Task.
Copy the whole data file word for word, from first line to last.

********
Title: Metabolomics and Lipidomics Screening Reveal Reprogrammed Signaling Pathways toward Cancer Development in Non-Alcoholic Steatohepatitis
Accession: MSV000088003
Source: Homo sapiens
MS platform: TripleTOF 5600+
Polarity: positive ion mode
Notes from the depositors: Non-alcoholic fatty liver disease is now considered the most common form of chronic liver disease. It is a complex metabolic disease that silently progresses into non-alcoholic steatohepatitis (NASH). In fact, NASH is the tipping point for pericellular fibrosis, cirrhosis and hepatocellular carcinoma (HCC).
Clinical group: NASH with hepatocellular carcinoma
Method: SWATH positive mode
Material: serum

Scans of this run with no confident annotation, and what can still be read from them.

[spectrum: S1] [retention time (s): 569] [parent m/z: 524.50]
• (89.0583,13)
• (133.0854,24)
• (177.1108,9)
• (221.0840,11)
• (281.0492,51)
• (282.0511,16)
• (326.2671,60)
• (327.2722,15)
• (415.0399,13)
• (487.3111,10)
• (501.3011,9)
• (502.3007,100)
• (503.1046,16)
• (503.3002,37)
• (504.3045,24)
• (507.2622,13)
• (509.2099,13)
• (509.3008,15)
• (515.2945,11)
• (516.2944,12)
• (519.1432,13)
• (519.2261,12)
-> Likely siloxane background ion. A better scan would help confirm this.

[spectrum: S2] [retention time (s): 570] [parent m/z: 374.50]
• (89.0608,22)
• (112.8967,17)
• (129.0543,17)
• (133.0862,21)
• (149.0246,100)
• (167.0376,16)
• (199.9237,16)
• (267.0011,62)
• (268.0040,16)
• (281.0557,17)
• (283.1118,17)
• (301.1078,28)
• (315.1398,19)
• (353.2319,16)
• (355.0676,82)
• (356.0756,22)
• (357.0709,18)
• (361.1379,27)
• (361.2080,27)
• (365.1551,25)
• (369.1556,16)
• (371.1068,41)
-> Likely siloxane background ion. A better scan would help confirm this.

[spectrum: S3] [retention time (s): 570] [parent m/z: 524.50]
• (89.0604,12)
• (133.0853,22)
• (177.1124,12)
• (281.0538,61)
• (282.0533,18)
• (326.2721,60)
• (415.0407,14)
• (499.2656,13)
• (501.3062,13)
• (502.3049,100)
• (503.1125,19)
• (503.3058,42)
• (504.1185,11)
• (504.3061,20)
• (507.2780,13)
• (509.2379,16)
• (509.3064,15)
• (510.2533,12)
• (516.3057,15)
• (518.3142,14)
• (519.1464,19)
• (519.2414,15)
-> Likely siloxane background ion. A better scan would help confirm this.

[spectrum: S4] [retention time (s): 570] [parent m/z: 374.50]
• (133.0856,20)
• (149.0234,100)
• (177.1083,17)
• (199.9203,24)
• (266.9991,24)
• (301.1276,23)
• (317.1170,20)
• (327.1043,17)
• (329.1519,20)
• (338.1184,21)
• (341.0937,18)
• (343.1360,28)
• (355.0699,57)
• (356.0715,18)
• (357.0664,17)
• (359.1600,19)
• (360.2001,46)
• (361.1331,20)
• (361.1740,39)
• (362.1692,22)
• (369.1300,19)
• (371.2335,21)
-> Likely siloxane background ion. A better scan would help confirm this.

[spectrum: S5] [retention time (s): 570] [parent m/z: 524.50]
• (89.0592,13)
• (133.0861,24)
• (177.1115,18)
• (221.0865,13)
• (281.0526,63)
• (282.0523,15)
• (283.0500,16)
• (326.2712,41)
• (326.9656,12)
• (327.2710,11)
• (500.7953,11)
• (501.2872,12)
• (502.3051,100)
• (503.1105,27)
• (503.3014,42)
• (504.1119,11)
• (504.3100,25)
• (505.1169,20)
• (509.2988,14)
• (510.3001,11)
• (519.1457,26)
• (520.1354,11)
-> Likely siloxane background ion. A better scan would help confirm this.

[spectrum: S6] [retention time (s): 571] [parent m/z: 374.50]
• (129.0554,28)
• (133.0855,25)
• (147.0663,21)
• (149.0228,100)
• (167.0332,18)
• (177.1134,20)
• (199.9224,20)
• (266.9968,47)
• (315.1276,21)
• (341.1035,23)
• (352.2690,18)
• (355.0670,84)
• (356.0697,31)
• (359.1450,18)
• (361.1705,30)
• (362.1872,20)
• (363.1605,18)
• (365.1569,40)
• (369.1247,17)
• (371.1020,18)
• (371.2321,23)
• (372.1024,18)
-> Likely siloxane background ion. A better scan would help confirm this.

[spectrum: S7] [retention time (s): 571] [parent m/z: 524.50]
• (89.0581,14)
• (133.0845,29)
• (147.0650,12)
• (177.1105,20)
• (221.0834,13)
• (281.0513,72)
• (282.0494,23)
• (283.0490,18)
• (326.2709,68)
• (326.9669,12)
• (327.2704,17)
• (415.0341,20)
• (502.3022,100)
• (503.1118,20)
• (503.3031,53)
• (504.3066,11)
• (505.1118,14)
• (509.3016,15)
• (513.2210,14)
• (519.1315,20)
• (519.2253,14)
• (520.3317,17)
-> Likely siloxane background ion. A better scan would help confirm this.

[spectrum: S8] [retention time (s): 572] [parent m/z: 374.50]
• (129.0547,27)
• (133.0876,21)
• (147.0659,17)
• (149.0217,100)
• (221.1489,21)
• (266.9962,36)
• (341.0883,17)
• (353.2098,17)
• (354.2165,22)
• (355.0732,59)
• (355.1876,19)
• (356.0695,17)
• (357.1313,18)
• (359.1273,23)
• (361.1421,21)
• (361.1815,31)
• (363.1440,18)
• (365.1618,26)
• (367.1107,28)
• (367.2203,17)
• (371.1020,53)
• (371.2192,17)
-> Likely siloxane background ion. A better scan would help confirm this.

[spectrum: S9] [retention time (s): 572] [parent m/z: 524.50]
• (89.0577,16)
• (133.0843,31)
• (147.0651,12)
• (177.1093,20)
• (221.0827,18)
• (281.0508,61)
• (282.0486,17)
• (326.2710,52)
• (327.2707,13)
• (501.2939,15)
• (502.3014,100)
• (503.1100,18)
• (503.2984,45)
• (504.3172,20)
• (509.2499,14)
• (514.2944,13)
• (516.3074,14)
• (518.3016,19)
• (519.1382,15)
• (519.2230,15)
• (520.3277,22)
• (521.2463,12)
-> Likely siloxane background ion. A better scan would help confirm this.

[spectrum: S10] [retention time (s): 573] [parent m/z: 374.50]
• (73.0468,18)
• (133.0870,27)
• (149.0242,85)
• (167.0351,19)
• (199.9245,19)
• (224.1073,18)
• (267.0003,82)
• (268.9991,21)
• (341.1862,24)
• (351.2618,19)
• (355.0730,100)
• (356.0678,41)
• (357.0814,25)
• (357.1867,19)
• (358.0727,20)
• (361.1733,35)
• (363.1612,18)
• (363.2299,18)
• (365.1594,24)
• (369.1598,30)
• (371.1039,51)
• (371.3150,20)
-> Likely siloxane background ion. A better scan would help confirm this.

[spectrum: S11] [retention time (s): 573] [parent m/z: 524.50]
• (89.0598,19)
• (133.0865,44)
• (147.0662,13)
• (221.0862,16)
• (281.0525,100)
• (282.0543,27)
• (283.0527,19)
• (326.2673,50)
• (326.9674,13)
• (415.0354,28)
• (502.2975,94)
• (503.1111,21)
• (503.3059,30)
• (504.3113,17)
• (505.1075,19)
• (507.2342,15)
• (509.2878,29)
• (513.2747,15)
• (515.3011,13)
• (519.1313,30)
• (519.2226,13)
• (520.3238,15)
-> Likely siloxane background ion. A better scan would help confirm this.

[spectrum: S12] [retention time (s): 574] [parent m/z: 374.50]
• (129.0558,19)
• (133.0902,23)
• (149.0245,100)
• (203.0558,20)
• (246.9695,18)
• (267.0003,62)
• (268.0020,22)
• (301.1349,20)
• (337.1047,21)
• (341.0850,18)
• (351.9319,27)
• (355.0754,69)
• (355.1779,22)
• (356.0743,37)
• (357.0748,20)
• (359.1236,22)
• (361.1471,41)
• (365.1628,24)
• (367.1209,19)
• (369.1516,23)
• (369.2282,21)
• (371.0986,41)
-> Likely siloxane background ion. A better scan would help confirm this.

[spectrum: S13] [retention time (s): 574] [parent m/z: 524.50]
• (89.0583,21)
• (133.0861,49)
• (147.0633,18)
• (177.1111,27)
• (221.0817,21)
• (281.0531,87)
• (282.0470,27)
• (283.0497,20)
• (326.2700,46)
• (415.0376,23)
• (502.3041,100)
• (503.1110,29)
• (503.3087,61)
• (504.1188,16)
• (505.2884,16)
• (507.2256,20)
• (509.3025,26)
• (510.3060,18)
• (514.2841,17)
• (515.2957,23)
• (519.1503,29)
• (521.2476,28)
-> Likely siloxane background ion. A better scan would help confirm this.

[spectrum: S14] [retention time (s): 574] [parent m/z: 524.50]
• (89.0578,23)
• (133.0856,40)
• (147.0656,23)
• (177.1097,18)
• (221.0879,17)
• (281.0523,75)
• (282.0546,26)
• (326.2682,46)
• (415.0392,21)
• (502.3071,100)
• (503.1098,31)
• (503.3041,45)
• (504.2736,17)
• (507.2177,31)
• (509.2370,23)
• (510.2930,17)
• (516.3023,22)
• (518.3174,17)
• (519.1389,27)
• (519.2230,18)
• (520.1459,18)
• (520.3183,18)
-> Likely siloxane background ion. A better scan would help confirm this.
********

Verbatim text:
Title: Metabolomics and Lipidomics Screening Reveal Reprogrammed Signaling Pathways toward Cancer Development in Non-Alcoholic Steatohepatitis
Accession: MSV000088003
Source: Homo sapiens
MS platform: TripleTOF 5600+
Polarity: positive ion mode
Notes from the depositors: Non-alcoholic fatty liver disease is now considered the most common form of chronic liver disease. It is a complex metabolic disease that silently progresses into non-alcoholic steatohepatitis (NASH). In fact, NASH is the tipping point for pericellular fibrosis, cirrhosis and hepatocellular carcinoma (HCC).
Clinical group: NASH with hepatocellular carcinoma
Method: SWATH positive mode
Material: serum

Scans of this run with no confident annotation, and what can still be read from them.

[spectrum: S1] [retention time (s): 569] [parent m/z: 524.50]
• (89.0583,13)
• (133.0854,24)
• (177.1108,9)
• (221.0840,11)
• (281.0492,51)
• (282.0511,16)
• (326.2671,60)
• (327.2722,15)
• (415.0399,13)
• (487.3111,10)
• (501.3011,9)
• (502.3007,100)
• (503.1046,16)
• (503.3002,37)
• (504.3045,24)
• (507.2622,13)
• (509.2099,13)
• (509.3008,15)
• (515.2945,11)
• (516.2944,12)
• (519.1432,13)
• (519.2261,12)
-> Likely siloxane background ion. A better scan would help confirm this.

[spectrum: S2] [retention time (s): 570] [parent m/z: 374.50]
• (89.0608,22)
• (112.8967,17)
• (129.0543,17)
• (133.0862,21)
• (149.0246,100)
• (167.0376,16)
• (199.9237,16)
• (267.0011,62)
• (268.0040,16)
• (281.0557,17)
• (283.1118,17)
• (301.1078,28)
• (315.1398,19)
• (353.2319,16)
• (355.0676,82)
• (356.0756,22)
• (357.0709,18)
• (361.1379,27)
• (361.2080,27)
• (365.1551,25)
• (369.1556,16)
• (371.1068,41)
-> Likely siloxane background ion. A better scan would help confirm this.

[spectrum: S3] [retention time (s): 570] [parent m/z: 524.50]
• (89.0604,12)
• (133.0853,22)
• (177.1124,12)
• (281.0538,61)
• (282.0533,18)
• (326.2721,60)
• (415.0407,14)
• (499.2656,13)
• (501.3062,13)
• (502.3049,100)
• (503.1125,19)
• (503.3058,42)
• (504.1185,11)
• (504.3061,20)
• (507.2780,13)
• (509.2379,16)
• (509.3064,15)
• (510.2533,12)
• (516.3057,15)
• (518.3142,14)
• (519.1464,19)
• (519.2414,15)
-> Likely siloxane background ion. A better scan would help confirm this.

[spectrum: S4] [retention time (s): 570] [parent m/z: 374.50]
• (133.0856,20)
• (149.0234,100)
• (177.1083,17)
• (199.9203,24)
• (266.9991,24)
• (301.1276,23)
• (317.1170,20)
• (327.1043,17)
• (329.1519,20)
• (338.1184,21)
• (341.0937,18)
• (343.1360,28)
• (355.0699,57)
• (356.0715,18)
• (357.0664,17)
• (359.1600,19)
• (360.2001,46)
• (361.1331,20)
• (361.1740,39)
• (362.1692,22)
• (369.1300,19)
• (371.2335,21)
-> Likely siloxane background ion. A better scan would help confirm this.

[spectrum: S5] [retention time (s): 570] [parent m/z: 524.50]
• (89.0592,13)
• (133.0861,24)
• (177.1115,18)
• (221.0865,13)
• (281.0526,63)
• (282.0523,15)
• (283.0500,16)
• (326.2712,41)
• (326.9656,12)
• (327.2710,11)
• (500.7953,11)
• (501.2872,12)
• (502.3051,100)
• (503.1105,27)
• (503.3014,42)
• (504.1119,11)
• (504.3100,25)
• (505.1169,20)
• (509.2988,14)
• (510.3001,11)
• (519.1457,26)
• (520.1354,11)
-> Likely siloxane background ion. A better scan would help confirm this.

[spectrum: S6] [retention time (s): 571] [parent m/z: 374.50]
• (129.0554,28)
• (133.0855,25)
• (147.0663,21)
• (149.0228,100)
• (167.0332,18)
• (177.1134,20)
• (199.9224,20)
• (266.9968,47)
• (315.1276,21)
• (341.1035,23)
• (352.2690,18)
• (355.0670,84)
• (356.0697,31)
• (359.1450,18)
• (361.1705,30)
• (362.1872,20)
• (363.1605,18)
• (365.1569,40)
• (369.1247,17)
• (371.1020,18)
• (371.2321,23)
• (372.1024,18)
-> Likely siloxane background ion. A better scan would help confirm this.

[spectrum: S7] [retention time (s): 571] [parent m/z: 524.50]
• (89.0581,14)
• (133.0845,29)
• (147.0650,12)
• (177.1105,20)
• (221.0834,13)
• (281.0513,72)
• (282.0494,23)
• (283.0490,18)
• (326.2709,68)
• (326.9669,12)
• (327.2704,17)
• (415.0341,20)
• (502.3022,100)
• (503.1118,20)
• (503.3031,53)
• (504.3066,11)
• (505.1118,14)
• (509.3016,15)
• (513.2210,14)
• (519.1315,20)
• (519.2253,14)
• (520.3317,17)
-> Likely siloxane background ion. A better scan would help confirm this.

[spectrum: S8] [retention time (s): 572] [parent m/z: 374.50]
• (129.0547,27)
• (133.0876,21)
• (147.0659,17)
• (149.0217,100)
• (221.1489,21)
• (266.9962,36)
• (341.0883,17)
• (353.2098,17)
• (354.2165,22)
• (355.0732,59)
• (355.1876,19)
• (356.0695,17)
• (357.1313,18)
• (359.1273,23)
• (361.1421,21)
• (361.1815,31)
• (363.1440,18)
• (365.1618,26)
• (367.1107,28)
• (367.2203,17)
• (371.1020,53)
• (371.2192,17)
-> Likely siloxane background ion. A better scan would help confirm this.

[spectrum: S9] [retention time (s): 572] [parent m/z: 524.50]
• (89.0577,16)
• (133.0843,31)
• (147.0651,12)
• (177.1093,20)
• (221.0827,18)
• (281.0508,61)
• (282.0486,17)
• (326.2710,52)
• (327.2707,13)
• (501.2939,15)
• (502.3014,100)
• (503.1100,18)
• (503.2984,45)
• (504.3172,20)
• (509.2499,14)
• (514.2944,13)
• (516.3074,14)
• (518.3016,19)
• (519.1382,15)
• (519.2230,15)
• (520.3277,22)
• (521.2463,12)
-> Likely siloxane background ion. A better scan would help confirm this.

[spectrum: S10] [retention time (s): 573] [parent m/z: 374.50]
• (73.0468,18)
• (133.0870,27)
• (149.0242,85)
• (167.0351,19)
• (199.9245,19)
• (224.1073,18)
• (267.0003,82)
• (268.9991,21)
• (341.1862,24)
• (351.2618,19)
• (355.0730,100)
• (356.0678,41)
• (357.0814,25)
• (357.1867,19)
• (358.0727,20)
• (361.1733,35)
• (363.1612,18)
• (363.2299,18)
• (365.1594,24)
• (369.1598,30)
• (371.1039,51)
• (371.3150,20)
-> Likely siloxane background ion. A better scan would help confirm this.

[spectrum: S11] [retention time (s): 573] [parent m/z: 524.50]
• (89.0598,19)
• (133.0865,44)
• (147.0662,13)
• (221.0862,16)
• (281.0525,100)
• (282.0543,27)
• (283.0527,19)
• (326.2673,50)
• (326.9674,13)
• (415.0354,28)
• (502.2975,94)
• (503.1111,21)
• (503.3059,30)
• (504.3113,17)
• (505.1075,19)
• (507.2342,15)
• (509.2878,29)
• (513.2747,15)
• (515.3011,13)
• (519.1313,30)
• (519.2226,13)
• (520.3238,15)
-> Likely siloxane background ion. A better scan would help confirm this.

[spectrum: S12] [retention time (s): 574] [parent m/z: 374.50]
• (129.0558,19)
• (133.0902,23)
• (149.0245,100)
• (203.0558,20)
• (246.9695,18)
• (267.0003,62)
• (268.0020,22)
• (301.1349,20)
• (337.1047,21)
• (341.0850,18)
• (351.9319,27)
• (355.0754,69)
• (355.1779,22)
• (356.0743,37)
• (357.0748,20)
• (359.1236,22)
• (361.1471,41)
• (365.1628,24)
• (367.1209,19)
• (369.1516,23)
• (369.2282,21)
• (371.0986,41)
-> Likely siloxane background ion. A better scan would help confirm this.

[spectrum: S13] [retention time (s): 574] [parent m/z: 524.50]
• (89.0583,21)
• (133.0861,49)
• (147.0633,18)
• (177.1111,27)
• (221.0817,21)
• (281.0531,87)
• (282.0470,27)
• (283.0497,20)
• (326.2700,46)
• (415.0376,23)
• (502.3041,100)
• (503.1110,29)
• (503.3087,61)
• (504.1188,16)
• (505.2884,16)
• (507.2256,20)
• (509.3025,26)
• (510.3060,18)
• (514.2841,17)
• (515.2957,23)
• (519.1503,29)
• (521.2476,28)
-> Likely siloxane background ion. A better scan would help confirm this.

[spectrum: S14] [retention time (s): 574] [parent m/z: 524.50]
• (89.0578,23)
• (133.0856,40)
• (147.0656,23)
• (177.1097,18)
• (221.0879,17)
• (281.0523,75)
• (282.0546,26)
• (326.2682,46)
• (415.0392,21)
• (502.3071,100)
• (503.1098,31)
• (503.3041,45)
• (504.2736,17)
• (507.2177,31)
• (509.2370,23)
• (510.2930,17)
• (516.3023,22)
• (518.3174,17)
• (519.1389,27)
• (519.2230,18)
• (520.1459,18)
• (520.3183,18)
-> Likely siloxane background ion. A better scan would help confirm this.